Ross Brawn says Mercedes' victory hopes hang on being error-free in every session
|By Jonathan Noble||Thursday, May 24th 2012, 09:43 GMT|
Ross Brawn believes Mercedes' hopes of victory in the Monaco Grand Prix rest on the team delivering an error free weekend in every session.
The W03's strength in slow and medium speed corners this season has left Nico Rosberg and Michael Schumacher as serious contenders for a win on the streets of Monte Carlo, but Brawn is aware that delivering that result will not be easy.
"We have two great drivers and we think the car is pretty good - but we have got to get everything right," explained the Mercedes team principal.
"We have to have a programme that flows from Thursday through to Saturday and Sunday. Last year we had Nico's accident [in FP3] and that was probably one of the factors that meant we missed some information when we got into the race. Then the tyres got too hot and fell apart.
"Everything here has a consequence. If you get one thing wrong, like a reliability problem or the driver making a mistake, you lose some running and that has a consequence. So you have to be out there from the beginning, you have to have a good programme and it has to flow.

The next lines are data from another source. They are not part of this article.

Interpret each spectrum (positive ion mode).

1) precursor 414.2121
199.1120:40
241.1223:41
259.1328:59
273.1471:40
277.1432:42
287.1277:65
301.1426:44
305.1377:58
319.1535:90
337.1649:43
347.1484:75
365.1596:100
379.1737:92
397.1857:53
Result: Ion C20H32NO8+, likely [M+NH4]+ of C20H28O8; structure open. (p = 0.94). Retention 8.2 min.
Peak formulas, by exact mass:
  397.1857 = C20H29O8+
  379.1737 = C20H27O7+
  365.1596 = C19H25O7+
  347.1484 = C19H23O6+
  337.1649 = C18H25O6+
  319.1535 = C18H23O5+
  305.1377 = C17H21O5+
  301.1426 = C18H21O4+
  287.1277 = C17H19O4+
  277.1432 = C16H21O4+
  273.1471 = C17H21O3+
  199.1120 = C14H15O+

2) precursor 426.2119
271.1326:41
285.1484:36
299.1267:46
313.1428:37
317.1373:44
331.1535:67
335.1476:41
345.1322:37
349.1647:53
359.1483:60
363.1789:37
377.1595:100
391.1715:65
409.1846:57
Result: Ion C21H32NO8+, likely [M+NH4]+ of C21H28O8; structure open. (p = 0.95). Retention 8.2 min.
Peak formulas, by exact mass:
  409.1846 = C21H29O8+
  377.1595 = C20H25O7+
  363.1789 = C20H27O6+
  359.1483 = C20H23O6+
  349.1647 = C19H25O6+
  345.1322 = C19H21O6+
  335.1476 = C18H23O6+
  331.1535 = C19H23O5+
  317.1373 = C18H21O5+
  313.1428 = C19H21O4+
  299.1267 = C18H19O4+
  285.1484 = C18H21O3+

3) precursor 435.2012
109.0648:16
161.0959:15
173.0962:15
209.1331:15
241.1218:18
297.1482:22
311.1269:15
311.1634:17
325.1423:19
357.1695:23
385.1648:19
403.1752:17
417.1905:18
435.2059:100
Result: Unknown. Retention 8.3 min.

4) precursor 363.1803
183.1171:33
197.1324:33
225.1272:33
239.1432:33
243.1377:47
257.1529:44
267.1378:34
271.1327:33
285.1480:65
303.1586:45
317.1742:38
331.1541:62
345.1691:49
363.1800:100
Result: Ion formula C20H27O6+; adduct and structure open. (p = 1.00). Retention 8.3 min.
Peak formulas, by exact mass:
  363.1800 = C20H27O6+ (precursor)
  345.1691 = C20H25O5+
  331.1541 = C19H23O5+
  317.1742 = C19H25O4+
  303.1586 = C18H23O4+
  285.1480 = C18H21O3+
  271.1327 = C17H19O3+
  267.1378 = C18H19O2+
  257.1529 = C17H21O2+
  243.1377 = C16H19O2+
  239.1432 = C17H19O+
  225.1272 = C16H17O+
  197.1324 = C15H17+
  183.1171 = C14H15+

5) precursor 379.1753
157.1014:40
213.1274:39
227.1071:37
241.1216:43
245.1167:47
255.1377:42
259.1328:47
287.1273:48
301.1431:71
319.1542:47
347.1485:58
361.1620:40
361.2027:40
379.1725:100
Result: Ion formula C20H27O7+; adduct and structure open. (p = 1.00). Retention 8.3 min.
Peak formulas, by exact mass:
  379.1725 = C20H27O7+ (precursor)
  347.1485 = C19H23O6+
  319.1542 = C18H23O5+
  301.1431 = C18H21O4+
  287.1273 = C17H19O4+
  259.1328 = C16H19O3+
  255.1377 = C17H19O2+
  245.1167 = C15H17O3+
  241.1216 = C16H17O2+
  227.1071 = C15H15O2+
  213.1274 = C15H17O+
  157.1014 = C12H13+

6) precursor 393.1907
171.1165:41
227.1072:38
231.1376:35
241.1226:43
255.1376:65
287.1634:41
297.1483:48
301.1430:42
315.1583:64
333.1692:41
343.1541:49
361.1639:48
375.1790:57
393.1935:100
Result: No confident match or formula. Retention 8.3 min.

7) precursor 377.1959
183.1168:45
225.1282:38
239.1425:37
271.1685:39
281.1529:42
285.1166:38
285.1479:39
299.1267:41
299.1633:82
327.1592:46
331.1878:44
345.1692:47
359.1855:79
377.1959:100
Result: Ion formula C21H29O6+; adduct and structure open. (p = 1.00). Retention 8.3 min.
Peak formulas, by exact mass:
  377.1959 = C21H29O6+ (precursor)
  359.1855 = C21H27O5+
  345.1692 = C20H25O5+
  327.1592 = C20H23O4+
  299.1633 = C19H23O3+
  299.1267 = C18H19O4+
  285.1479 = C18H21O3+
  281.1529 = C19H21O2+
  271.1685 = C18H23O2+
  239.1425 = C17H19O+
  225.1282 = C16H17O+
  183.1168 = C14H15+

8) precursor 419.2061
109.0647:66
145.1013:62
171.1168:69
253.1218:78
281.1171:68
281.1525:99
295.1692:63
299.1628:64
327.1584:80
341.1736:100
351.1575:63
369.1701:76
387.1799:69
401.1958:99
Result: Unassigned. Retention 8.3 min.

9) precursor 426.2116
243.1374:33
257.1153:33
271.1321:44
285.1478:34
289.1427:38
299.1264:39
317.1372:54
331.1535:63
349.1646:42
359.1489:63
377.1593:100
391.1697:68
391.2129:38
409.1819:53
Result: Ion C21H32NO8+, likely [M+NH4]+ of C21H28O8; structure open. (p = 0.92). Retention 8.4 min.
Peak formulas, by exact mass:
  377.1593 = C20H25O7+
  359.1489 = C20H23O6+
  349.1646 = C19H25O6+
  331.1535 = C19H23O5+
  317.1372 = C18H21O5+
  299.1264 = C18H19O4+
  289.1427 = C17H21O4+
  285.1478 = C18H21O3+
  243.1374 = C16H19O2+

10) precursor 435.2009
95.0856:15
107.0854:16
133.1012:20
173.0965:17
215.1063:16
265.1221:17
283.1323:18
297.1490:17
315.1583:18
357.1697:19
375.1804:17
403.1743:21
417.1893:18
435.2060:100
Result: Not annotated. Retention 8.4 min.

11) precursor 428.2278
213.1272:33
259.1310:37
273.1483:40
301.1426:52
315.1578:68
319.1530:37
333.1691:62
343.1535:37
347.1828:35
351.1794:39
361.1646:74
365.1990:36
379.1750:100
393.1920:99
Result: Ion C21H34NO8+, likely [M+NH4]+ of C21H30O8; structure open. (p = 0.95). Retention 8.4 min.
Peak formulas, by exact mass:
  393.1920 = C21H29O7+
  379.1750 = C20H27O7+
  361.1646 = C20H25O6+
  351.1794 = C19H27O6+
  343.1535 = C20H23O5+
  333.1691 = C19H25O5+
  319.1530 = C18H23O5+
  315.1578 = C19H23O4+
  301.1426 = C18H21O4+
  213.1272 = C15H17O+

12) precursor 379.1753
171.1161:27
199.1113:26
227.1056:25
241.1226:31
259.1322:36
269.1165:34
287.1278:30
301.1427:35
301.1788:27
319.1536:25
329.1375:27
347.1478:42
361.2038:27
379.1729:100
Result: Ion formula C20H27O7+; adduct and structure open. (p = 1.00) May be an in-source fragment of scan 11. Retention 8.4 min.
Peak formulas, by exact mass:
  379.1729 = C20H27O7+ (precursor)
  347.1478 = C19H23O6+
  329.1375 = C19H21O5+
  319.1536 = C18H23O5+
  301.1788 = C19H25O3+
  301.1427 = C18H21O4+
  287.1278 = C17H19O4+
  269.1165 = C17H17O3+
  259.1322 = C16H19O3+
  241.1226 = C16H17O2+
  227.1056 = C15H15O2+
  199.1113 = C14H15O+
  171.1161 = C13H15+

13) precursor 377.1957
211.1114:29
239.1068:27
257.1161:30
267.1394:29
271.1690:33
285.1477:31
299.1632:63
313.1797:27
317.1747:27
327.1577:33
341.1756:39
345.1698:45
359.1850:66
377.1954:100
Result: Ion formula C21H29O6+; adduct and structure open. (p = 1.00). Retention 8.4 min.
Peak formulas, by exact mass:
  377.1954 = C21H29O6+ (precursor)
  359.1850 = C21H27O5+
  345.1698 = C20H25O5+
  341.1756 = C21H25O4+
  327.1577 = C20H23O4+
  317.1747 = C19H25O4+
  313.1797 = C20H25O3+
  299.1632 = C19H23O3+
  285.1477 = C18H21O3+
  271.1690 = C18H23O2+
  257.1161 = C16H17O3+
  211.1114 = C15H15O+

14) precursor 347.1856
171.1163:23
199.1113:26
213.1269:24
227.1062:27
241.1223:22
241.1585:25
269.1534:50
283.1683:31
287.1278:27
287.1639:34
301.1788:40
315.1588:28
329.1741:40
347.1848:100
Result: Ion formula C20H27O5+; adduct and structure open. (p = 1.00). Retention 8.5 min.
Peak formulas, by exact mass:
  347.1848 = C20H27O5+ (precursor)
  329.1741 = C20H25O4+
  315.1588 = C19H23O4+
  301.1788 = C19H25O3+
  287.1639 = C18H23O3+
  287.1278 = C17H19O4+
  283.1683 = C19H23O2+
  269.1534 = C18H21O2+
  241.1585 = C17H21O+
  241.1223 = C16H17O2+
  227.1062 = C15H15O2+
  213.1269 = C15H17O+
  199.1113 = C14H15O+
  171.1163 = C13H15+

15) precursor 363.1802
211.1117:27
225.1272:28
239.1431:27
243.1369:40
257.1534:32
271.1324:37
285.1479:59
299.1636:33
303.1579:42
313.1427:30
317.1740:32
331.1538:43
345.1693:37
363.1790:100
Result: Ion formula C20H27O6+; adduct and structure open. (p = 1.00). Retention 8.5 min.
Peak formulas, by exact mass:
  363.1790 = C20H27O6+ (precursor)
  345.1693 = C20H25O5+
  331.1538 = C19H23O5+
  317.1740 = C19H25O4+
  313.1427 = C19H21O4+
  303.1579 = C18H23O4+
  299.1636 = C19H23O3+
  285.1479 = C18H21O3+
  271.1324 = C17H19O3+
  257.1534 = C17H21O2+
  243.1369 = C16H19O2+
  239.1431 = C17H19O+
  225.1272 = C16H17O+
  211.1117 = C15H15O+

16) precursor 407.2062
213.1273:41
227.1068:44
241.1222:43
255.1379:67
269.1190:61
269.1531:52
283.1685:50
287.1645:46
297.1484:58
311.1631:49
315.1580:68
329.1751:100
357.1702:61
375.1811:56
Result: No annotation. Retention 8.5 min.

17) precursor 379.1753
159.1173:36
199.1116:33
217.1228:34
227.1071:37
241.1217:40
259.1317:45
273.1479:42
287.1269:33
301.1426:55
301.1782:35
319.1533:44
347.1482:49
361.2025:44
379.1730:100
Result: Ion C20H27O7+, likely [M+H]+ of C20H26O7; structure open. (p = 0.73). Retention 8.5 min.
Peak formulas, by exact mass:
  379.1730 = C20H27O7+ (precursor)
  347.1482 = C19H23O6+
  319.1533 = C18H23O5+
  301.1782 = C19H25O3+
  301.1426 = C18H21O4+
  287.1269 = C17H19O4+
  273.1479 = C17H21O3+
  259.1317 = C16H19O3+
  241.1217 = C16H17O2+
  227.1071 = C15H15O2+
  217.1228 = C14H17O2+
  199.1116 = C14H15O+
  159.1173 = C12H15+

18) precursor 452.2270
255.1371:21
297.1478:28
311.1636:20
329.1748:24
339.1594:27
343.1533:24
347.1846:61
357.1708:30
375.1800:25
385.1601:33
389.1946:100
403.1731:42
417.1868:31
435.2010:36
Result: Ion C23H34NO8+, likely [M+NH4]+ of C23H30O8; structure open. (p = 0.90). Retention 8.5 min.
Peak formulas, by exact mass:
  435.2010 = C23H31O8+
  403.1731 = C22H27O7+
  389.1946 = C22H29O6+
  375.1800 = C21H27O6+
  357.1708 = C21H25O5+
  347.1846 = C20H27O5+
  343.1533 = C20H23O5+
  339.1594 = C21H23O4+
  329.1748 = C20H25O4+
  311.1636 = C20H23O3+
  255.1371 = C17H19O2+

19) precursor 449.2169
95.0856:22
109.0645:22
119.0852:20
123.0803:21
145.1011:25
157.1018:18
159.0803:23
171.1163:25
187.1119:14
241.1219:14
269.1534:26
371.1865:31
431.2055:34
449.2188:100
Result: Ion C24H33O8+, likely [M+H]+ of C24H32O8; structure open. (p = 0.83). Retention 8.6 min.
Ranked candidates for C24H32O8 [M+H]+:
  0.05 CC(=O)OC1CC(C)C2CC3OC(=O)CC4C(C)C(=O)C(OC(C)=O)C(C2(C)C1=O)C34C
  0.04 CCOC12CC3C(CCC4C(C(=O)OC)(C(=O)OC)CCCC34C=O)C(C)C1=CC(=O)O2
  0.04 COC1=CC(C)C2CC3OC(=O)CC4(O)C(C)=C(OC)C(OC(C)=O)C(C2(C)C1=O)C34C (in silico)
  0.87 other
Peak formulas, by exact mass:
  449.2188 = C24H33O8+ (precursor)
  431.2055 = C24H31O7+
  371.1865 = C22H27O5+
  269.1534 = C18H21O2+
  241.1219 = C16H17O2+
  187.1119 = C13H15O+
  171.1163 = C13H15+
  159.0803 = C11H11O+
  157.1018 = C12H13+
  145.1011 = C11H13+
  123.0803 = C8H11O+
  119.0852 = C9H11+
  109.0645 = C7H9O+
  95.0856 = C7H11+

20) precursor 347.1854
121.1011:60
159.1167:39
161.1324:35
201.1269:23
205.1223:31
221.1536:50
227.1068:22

"By keeping running you can keep on top of what the track is doing and how it is changing, so if we have a good weekend then I think we can be competitive."
Brawn thinks Monaco will be no different from other races, with tyres being a key factor in determining ultimate form, but says car characteristics should be important too.
"Tyres will seriously be the issue," he explained. "Barcelona was a bit of a blip for us in qualifying and probably the worst qualifying we have had this year.
"Our car has been generally better on the slow/medium parts of a track than the high speed stuff, but different teams have different compromises in setting up cars for high speed and low speed, and everybody is clearly trying to optimise their car around low/medium speed here. So the advantage we have may not be so significant with everyone else optimising their cars for slow/medium speed."